Competence in this context refers to the patient's ability to understand the nature &
severity of his presenting problems, and his/her need of suggested therapeutic help
and its limitations.
Whether a mentally ill person is likely to possess such as ability has been debated for
a long time by several researchers.
INFORMED CONSENT
B. Competence of the patient to comprehend the information
provided.
Psychiatric patients may not have insight and hence, are not able to give consent
for their treatment.
Even if they give consent it may be for wrong reasons, e.g. a manic patient may
challenge the doctor to give all the drugs that he has. Such consent has no
meaning.
Before giving consent, patient should fully comprehend the information provided &
should be able to decide on the course of treatment in an understanding manner
INFORMED CONSENT
B. Competence of the patient to comprehend the information
provided.
Assessing competence –
 Whether he/she is able to objectively understand that he/she is ill & requires treatment?
 Can he/she understand the nature of each treatment option & their consequences?
INFORMED CONSENT
B. Competence of the patient to comprehend the information
provided.
Pt can be treated in an emergency even without the consent.
The treatment of a stuporose or acutely excited patient should not be deferred on
account of non-availability of the consent.
Minors (below the age of 18 years) are not considered to be legally competent to
give consent.
Mental Health Act (1987) allows specified relatives to give consent for admission in
mental hospitals & for treatment of pts on an outdoor basis.
One should take such consent in writing & as soon as the patient is competent,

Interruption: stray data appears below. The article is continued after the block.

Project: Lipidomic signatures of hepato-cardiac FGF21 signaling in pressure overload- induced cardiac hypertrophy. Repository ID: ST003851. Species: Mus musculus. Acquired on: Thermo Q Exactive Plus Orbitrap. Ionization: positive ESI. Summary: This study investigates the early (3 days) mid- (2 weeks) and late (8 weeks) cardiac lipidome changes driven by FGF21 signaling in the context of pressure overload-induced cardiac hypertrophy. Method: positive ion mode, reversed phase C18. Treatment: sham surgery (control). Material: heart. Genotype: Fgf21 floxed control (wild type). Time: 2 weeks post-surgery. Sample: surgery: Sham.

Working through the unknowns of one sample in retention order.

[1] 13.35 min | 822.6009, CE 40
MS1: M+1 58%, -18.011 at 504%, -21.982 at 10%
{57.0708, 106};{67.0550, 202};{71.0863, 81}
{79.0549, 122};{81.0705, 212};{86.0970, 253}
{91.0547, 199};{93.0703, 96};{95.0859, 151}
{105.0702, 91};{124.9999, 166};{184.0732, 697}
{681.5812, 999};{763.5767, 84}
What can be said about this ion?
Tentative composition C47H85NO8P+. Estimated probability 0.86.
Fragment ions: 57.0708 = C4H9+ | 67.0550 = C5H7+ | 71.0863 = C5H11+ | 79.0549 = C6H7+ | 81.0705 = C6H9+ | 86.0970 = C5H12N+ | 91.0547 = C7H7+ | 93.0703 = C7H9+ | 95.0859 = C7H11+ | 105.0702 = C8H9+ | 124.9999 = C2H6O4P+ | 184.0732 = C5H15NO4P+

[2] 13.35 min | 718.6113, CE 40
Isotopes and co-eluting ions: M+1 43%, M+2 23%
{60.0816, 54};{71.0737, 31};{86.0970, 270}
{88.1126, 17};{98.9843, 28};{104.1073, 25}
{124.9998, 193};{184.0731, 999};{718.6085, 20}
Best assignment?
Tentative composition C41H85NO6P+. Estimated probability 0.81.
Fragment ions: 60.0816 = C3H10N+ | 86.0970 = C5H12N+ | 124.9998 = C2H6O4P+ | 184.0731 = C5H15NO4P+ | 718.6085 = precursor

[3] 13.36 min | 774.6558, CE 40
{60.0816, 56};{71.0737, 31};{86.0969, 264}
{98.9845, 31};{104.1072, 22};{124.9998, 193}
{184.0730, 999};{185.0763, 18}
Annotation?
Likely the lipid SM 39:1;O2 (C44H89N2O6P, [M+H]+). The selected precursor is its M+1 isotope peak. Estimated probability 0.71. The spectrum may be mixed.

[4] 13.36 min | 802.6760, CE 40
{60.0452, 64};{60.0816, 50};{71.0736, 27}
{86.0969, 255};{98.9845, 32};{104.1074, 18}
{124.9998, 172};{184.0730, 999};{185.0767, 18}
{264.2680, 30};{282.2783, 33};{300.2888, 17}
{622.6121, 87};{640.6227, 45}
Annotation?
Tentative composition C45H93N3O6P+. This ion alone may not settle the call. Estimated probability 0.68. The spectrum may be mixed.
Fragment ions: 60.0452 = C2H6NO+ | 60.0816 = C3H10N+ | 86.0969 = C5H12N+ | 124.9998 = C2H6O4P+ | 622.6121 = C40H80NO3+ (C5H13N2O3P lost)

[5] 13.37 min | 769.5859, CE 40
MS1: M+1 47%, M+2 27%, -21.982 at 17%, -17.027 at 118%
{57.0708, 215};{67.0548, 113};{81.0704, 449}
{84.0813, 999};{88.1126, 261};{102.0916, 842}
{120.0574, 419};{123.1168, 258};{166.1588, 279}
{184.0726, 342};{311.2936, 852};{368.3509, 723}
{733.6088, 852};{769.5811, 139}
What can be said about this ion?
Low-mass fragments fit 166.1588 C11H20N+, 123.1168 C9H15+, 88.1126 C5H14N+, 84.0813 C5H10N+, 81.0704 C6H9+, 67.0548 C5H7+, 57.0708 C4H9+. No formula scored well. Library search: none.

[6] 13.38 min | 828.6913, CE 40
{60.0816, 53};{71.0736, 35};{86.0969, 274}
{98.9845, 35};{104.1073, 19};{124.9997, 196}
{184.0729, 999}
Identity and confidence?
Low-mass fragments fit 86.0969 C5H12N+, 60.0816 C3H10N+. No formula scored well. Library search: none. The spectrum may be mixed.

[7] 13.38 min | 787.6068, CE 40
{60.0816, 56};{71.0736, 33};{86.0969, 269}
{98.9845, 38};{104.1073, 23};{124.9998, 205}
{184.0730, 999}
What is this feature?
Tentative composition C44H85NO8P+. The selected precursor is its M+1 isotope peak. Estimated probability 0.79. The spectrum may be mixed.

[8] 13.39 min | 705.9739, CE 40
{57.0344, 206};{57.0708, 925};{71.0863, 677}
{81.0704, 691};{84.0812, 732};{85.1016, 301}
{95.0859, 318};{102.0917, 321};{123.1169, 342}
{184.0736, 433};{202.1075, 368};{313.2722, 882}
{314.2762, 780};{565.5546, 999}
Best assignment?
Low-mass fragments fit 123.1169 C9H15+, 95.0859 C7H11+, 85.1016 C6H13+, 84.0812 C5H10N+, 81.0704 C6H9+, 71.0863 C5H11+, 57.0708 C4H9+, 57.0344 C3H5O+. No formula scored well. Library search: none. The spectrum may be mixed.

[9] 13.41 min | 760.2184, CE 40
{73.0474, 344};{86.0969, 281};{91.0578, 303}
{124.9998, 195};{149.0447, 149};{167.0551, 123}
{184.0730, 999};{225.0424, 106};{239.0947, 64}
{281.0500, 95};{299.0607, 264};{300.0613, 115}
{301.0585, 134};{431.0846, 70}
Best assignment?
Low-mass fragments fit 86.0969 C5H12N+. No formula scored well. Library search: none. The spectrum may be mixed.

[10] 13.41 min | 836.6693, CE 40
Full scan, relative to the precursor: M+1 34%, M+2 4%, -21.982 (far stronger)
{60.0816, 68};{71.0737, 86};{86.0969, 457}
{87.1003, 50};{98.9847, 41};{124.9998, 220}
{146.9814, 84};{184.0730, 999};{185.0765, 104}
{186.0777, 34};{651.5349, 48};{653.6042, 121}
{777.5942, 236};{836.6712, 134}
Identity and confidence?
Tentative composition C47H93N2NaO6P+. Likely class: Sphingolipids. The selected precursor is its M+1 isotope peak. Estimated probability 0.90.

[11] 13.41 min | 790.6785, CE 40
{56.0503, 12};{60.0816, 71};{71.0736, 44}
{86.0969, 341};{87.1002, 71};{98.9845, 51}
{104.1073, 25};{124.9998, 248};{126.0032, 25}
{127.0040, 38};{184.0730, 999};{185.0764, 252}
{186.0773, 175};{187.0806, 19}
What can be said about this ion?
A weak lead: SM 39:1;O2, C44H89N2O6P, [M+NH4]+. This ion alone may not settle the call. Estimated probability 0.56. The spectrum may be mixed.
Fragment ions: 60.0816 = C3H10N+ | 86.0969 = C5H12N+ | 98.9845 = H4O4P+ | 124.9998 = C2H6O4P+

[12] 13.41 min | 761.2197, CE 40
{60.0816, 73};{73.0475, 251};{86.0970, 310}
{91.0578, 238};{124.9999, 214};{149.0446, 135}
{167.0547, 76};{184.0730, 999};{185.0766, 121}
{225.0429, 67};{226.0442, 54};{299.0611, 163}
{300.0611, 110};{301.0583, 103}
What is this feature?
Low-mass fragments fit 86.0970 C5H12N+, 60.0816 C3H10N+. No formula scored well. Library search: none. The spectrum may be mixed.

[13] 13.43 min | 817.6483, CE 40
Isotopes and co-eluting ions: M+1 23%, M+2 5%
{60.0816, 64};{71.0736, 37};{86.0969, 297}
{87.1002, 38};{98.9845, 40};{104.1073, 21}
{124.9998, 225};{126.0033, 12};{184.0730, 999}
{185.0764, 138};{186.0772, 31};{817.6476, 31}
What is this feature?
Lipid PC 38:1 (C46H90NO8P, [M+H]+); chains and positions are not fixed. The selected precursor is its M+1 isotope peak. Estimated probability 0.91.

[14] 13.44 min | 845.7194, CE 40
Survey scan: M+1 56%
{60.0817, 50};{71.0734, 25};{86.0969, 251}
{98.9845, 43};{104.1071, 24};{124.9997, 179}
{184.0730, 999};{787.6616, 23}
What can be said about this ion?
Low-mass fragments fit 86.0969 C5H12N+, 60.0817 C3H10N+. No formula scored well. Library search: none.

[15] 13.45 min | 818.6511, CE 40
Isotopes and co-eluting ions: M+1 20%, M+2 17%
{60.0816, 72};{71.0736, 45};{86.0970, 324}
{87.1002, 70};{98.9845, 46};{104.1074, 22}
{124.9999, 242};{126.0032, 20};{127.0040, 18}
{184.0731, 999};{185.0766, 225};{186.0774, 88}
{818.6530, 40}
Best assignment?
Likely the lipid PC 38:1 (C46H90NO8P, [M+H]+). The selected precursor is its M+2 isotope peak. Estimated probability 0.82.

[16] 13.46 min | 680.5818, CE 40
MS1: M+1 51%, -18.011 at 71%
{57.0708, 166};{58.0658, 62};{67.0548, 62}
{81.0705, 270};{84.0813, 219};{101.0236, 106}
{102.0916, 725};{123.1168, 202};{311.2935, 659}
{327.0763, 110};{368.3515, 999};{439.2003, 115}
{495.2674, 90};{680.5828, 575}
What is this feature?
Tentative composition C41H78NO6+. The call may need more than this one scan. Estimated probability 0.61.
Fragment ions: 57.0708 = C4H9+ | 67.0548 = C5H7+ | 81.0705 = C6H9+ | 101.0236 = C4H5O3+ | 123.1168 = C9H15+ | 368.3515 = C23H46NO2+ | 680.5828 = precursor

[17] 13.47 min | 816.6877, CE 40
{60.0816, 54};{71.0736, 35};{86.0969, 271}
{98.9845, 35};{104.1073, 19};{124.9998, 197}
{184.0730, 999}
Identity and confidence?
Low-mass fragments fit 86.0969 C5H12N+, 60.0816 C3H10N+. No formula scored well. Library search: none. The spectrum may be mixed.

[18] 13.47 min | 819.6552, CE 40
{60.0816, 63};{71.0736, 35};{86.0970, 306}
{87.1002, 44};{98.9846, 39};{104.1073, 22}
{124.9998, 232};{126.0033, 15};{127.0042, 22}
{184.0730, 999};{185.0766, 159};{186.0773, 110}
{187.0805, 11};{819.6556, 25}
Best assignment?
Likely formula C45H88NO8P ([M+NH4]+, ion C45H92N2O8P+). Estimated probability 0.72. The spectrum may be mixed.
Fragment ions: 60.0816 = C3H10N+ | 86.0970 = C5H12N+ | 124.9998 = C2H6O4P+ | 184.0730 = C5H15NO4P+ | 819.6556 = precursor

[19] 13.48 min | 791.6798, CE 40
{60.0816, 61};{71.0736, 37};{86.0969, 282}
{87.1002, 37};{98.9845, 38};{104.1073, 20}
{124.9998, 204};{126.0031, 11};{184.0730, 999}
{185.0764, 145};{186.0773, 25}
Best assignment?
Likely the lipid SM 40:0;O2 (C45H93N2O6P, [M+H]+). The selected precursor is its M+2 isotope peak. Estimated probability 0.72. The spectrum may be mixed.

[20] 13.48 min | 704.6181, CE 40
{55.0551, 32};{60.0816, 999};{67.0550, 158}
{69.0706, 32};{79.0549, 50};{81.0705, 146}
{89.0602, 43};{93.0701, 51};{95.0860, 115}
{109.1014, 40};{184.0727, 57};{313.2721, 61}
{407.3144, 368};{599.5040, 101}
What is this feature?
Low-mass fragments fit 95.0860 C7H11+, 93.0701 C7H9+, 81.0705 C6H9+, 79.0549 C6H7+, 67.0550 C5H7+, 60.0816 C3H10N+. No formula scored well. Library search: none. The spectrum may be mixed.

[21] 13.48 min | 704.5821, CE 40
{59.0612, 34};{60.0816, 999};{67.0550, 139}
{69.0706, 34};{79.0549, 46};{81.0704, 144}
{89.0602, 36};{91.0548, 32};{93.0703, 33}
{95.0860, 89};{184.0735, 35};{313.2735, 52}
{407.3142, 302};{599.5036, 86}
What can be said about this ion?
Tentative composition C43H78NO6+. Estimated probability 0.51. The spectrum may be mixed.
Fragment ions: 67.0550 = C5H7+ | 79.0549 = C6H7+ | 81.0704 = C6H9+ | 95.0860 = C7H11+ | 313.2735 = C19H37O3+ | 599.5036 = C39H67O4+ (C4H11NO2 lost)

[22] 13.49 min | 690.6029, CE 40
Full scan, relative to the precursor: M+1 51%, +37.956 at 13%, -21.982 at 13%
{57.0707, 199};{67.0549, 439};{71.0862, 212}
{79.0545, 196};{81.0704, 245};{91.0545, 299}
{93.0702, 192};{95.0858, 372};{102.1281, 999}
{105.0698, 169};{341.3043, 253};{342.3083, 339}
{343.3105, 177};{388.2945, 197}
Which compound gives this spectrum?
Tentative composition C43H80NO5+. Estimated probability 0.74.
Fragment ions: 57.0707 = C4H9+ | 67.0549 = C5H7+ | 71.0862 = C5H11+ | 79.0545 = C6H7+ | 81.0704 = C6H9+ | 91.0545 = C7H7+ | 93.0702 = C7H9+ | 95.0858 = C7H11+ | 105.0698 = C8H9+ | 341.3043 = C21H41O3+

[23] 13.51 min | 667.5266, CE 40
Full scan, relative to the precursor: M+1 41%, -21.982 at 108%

his/her consent should be obtained.
INFORMED CONSENT
C. Freedom to choose:
Informed consent a priori i.e. the person has freedom to choose from certain
available options
In a country like ours with meagre psychiatric facilities & poor economic conditions,
real options are however not truly available.
INFORMED CONSENT
C. Freedom to choose:
The patients either do not have easy access to or if some how they reach a facility,
they have to accept what so ever is available.
It is the duty of every mental health professional to educate and inform the
affected person about the treatment modalities available to him and his right to
choose them.
It is better to have a standard written information sheet, with an addition of a
clause that the patient is at liberty to ask any further clarification or information.
INVOLUNTARY VS VOLUNTARY
TREATMENT
 As psychiatric patients do not consider themselves to be ill, they have to be
hospitalized or treated against their will.
 Patients are usually admitted as 'voluntary' or 'informal' patients, by obtaining their
signatures on consent form without obtaining their real consent.
 Szasz felt these as an unacknowledged example of medical fraud.
INVOLUNTARY VS VOLUNTARY
TREATMENT
 It is undeniable that most of the so called voluntary patients are coerced to some
extent for accepting hospitalization.
 Coercion may be from employer, family or medical personnel.
 Patients demand discharge after a few days of hospitalization & they need to be
persuaded to continue treatment.
INVOLUNTARY VS VOLUNTARY
TREATMENT
 Temporary hospitalization to regain sanity is a much preferable alternative to
staying chronically sick
 Peele, Chodoff & Taub state that "it is a perversion and travesty to deprive these